The Power of Drama in Health, Safety and Environment Training.

Hilary Murray MA MSc Aff. IOA CIEH (Grad)


It is an essential dramatic requirement of writing for performance that the writer has to engage the emotions of onlookers who have to be able to relate to what is happening to the characters before them. Each member of the audience has to feel, to some extent, the feelings that the character is experiencing before them and to care about that character and what happens to them, and it is the job of the actor to enable them to do that. These feelings are universal to most humans and especially poignant are feelings of compassion, horror and fear of injury and even death and the wider repercussions of such incidences. If the actor does their job well, the audience member will remember the feelings they have experienced for a very long time. Otherwise, if they have not engaged, the onlooker is free to leave and will.

The Health and Safety At Work Act (As Amended) Sec 2 (c) and the Health and Safety (Training for Employment) Regulations 1990 both require an employer to provide relevant training for their employees for the purpose of reducing the risk to those employees of known workplace hazards. There are many employees who themselves realise the dangers of various workplace practices and only need to be warned of these dangers to bear the warnings in mind and to do their best to avoid them. There are also other employees who do not seem to feel that the risks apply to them and will not take heed of warnings relating to risks. Most employees will fall somewhere in between. A moment’s distraction or lack of thought or the carelessness of someone else and serious injuries and deaths in workplaces remain common.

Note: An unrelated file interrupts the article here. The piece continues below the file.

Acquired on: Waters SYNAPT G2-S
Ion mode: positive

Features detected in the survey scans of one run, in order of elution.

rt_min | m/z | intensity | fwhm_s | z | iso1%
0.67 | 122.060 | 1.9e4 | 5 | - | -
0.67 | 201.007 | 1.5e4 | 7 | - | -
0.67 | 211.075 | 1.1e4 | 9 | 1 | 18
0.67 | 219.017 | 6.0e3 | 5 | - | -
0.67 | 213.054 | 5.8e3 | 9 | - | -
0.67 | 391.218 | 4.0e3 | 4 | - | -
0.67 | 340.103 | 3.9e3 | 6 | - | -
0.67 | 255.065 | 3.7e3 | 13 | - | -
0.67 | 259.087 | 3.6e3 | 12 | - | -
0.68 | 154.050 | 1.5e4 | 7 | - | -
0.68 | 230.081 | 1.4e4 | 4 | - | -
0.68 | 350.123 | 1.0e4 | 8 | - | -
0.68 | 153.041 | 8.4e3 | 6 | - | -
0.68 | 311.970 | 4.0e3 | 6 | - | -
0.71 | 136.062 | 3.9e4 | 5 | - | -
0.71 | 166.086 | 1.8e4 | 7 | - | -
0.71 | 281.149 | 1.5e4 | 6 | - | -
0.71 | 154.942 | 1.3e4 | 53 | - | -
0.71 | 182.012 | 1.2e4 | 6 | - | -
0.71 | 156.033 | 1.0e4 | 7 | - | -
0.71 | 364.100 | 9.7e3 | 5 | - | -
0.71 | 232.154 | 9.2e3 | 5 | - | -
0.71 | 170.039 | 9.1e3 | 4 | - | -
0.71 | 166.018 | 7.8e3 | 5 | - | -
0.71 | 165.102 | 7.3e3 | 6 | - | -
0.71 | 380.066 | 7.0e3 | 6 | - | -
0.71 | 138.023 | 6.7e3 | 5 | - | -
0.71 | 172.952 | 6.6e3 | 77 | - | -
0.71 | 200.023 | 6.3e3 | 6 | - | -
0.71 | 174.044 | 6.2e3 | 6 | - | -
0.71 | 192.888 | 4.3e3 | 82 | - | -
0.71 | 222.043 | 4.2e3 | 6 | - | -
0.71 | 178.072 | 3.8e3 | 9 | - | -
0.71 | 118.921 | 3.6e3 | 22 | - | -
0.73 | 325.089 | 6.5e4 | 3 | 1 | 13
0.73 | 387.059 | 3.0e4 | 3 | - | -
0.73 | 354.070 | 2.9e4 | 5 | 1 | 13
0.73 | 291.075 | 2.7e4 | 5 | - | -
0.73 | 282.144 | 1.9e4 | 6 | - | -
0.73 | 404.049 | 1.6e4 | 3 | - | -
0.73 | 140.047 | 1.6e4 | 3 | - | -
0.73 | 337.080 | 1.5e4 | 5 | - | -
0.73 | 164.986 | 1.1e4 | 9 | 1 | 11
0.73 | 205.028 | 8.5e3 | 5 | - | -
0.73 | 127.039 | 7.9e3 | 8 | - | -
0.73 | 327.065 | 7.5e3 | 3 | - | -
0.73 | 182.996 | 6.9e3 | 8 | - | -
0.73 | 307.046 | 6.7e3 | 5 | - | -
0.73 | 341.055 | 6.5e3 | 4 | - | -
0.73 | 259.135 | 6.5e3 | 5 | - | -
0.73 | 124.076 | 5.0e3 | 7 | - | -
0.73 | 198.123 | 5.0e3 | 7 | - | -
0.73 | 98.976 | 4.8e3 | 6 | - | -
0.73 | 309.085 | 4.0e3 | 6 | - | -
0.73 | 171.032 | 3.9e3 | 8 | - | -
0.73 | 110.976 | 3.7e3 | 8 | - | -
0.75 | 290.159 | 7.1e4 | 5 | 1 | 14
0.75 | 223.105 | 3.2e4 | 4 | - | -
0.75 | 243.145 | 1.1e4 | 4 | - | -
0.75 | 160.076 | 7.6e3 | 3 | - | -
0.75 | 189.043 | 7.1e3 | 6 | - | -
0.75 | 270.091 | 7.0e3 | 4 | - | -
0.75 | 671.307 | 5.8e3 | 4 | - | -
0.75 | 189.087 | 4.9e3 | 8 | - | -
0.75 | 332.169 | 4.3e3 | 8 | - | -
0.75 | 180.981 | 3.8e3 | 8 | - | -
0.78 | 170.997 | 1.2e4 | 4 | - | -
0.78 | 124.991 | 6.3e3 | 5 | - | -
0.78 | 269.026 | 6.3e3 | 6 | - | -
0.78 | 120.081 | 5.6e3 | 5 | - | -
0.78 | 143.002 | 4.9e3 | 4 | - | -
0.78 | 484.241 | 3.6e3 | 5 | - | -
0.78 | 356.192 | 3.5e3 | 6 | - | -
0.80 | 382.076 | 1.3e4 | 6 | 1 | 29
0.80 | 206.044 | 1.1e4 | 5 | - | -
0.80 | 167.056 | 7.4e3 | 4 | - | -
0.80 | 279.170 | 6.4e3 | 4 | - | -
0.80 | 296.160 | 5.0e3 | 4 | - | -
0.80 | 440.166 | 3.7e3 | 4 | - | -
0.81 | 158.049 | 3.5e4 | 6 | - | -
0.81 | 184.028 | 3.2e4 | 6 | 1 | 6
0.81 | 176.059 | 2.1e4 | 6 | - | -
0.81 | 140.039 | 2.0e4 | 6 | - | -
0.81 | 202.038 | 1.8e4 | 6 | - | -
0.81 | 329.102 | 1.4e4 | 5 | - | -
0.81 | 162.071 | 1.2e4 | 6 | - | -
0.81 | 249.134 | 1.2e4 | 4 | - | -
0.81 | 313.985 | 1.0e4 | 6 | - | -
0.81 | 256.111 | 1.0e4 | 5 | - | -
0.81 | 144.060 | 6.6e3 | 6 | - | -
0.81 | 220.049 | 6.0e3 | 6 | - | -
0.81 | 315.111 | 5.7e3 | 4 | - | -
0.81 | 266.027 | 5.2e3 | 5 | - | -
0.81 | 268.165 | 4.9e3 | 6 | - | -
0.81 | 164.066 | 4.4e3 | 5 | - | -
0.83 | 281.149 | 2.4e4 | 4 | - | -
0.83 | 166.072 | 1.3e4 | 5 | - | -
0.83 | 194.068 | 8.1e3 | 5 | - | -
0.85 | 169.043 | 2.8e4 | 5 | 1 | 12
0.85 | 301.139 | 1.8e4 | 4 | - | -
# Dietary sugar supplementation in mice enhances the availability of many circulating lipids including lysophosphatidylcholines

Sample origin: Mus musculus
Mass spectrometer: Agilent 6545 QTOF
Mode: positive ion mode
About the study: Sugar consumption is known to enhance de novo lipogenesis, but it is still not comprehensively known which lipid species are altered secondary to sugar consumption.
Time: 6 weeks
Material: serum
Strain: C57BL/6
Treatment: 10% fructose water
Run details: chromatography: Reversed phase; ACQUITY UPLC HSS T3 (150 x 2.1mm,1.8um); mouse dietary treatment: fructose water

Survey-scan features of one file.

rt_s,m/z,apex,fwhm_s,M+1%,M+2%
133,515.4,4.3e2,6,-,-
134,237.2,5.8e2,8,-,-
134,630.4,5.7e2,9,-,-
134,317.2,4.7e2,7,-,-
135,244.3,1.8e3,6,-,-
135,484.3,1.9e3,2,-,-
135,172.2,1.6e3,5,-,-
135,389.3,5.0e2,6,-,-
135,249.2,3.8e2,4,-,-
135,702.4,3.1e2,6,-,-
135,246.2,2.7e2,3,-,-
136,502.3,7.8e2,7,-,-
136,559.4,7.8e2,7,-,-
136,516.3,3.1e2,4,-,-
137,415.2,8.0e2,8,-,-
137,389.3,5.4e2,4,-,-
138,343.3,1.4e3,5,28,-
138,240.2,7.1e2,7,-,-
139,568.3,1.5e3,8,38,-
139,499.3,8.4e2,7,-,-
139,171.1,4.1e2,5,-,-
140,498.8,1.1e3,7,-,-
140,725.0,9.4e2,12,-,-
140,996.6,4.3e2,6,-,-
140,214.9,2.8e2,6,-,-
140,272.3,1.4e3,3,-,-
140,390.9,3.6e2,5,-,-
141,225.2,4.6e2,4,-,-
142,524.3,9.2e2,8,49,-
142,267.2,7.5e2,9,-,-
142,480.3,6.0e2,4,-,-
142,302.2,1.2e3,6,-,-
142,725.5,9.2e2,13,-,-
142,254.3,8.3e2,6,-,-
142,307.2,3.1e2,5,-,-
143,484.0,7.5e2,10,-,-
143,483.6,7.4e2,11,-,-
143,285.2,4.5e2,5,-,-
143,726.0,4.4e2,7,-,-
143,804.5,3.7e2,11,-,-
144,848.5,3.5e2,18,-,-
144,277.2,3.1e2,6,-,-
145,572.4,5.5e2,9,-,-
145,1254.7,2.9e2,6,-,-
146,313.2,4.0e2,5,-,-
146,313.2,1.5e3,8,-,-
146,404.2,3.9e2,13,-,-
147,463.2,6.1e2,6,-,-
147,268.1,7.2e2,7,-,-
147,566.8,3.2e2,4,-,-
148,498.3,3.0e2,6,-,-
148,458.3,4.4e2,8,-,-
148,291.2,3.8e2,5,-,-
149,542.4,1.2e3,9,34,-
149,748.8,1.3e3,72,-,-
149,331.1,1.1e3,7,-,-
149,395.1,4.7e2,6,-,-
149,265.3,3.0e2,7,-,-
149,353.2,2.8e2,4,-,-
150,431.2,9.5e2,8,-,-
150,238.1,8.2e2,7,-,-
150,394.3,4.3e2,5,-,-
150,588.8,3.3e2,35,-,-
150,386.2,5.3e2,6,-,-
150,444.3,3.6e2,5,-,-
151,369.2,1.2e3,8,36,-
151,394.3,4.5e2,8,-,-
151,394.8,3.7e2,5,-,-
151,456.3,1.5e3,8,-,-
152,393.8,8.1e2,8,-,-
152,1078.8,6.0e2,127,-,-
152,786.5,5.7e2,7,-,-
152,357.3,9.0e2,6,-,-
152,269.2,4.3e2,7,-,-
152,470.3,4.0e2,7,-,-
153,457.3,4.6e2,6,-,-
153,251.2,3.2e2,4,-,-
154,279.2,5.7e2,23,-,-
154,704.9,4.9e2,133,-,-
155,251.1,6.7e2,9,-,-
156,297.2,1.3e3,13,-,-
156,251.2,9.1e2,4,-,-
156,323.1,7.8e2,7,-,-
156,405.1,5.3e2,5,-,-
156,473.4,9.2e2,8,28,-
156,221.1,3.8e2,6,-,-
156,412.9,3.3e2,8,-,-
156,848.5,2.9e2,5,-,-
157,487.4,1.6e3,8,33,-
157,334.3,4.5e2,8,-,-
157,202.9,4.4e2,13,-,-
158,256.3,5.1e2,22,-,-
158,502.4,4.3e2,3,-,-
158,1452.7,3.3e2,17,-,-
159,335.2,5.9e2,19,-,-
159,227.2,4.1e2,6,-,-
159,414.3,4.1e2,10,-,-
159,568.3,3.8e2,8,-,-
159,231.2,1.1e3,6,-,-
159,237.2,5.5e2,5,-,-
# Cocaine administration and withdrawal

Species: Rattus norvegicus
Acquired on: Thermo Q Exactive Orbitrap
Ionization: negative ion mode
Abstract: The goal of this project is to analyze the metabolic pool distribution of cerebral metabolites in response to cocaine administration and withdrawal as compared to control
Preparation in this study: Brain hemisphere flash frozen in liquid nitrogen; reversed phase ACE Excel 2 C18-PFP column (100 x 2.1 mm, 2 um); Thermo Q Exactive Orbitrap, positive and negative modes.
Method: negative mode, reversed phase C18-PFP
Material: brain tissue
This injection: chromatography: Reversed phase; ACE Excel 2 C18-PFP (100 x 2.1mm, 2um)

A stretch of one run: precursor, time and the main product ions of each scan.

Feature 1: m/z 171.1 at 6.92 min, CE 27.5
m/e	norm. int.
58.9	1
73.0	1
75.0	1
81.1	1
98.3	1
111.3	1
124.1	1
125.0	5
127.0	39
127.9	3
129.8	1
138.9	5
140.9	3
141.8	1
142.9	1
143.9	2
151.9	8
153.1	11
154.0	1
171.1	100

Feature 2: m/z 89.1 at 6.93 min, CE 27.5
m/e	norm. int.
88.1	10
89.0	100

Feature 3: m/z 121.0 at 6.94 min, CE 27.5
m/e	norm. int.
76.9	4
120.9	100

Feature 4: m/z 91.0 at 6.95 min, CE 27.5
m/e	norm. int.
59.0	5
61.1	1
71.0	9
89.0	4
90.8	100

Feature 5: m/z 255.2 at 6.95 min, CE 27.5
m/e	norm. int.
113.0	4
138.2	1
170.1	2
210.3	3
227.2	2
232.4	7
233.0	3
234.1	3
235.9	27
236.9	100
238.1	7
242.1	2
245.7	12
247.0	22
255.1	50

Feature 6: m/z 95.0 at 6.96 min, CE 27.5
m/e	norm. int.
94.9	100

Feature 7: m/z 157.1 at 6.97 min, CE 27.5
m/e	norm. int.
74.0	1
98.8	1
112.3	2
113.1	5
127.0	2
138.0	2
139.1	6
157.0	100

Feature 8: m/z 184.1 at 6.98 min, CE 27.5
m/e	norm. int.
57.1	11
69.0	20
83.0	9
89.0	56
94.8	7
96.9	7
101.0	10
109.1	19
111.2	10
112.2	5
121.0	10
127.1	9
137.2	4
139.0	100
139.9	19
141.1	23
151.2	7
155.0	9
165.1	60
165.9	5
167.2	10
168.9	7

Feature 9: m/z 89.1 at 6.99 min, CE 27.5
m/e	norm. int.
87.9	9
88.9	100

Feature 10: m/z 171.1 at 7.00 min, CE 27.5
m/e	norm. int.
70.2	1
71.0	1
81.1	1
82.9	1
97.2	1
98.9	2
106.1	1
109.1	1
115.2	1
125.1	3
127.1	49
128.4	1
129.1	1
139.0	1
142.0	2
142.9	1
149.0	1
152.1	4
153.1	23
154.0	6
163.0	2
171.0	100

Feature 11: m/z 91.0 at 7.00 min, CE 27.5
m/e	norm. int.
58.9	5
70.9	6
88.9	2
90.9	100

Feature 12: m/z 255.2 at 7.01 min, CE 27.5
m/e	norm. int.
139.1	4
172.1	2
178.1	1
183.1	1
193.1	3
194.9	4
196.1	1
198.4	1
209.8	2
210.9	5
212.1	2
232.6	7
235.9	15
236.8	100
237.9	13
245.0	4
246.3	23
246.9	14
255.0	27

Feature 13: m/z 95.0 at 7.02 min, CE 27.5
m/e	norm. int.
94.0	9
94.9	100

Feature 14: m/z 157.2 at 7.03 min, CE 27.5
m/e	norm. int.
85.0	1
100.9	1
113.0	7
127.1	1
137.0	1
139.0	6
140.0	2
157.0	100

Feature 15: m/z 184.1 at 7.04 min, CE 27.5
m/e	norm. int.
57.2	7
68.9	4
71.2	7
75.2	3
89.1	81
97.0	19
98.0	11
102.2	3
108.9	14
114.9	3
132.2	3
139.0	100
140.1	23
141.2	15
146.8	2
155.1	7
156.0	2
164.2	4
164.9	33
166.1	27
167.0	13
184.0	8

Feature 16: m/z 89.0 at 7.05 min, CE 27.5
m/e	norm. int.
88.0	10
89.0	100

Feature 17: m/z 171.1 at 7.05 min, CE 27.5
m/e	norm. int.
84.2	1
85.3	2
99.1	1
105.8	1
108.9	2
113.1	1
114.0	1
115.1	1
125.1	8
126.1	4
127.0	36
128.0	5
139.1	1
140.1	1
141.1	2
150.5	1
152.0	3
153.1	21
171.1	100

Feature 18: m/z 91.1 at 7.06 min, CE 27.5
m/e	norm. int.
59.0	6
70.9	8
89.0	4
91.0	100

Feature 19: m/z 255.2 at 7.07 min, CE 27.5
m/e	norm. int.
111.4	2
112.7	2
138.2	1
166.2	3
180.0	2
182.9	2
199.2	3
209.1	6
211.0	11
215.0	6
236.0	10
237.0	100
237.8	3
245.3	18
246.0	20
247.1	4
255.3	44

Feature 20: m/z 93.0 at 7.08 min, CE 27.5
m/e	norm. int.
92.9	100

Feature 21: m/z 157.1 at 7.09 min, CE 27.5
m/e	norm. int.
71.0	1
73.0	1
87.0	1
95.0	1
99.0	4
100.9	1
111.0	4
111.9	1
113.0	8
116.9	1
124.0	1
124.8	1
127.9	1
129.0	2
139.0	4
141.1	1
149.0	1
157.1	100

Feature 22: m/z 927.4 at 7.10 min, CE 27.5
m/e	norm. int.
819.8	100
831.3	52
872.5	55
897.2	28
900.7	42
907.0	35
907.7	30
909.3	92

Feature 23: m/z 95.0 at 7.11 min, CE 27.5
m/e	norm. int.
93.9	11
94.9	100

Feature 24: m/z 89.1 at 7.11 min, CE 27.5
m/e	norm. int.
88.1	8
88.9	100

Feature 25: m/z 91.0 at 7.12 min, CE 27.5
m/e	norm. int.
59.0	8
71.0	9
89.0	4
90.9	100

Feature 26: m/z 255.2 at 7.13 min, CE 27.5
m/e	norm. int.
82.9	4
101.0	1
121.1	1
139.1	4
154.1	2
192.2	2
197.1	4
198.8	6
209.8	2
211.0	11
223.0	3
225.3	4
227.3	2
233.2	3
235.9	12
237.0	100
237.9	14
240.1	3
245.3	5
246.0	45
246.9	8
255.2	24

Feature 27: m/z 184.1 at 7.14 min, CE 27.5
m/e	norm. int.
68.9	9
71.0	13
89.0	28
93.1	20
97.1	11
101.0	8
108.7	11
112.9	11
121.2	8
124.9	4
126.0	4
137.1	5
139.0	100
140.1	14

One way of meeting the duty to train employees about workplace hazards is for the employer to read out warnings from information sheets. Another is to put up these sheets on noticeboards and hope employees read these and act on them. A more effective way to engage all employees may be for obvious victims of injuries or trained actors to act out a scenario directly relating to the impact of doing the wrong thing and incurring the devastating consequences and how this has affected their wider lives for the worse. Once any employee had engaged emotionally with the plight of the character before them, they will not forget those feelings for a very long time.



Hilary Murray’s early training in health care issues was in patient advocacy through the Community Health Councils. She first trained as a health care ethicist and lawyer in her home city of Manchester where she was involved in running the medical school student group, the Manchester Medical (Ethics) Group. Further training in Environmental Health at Derby reinforced her passion for protecting the vulnerable from avoidable situations of harm. Following a course in writing for performance at Bolton, she has written screen and stage plays which are to be marketed. She is also a vocalist and has sung and played with professional, semi professional and amateur musicians, mainly in the North West.

  A former foster carer and now widowed, she has six grown children of her own.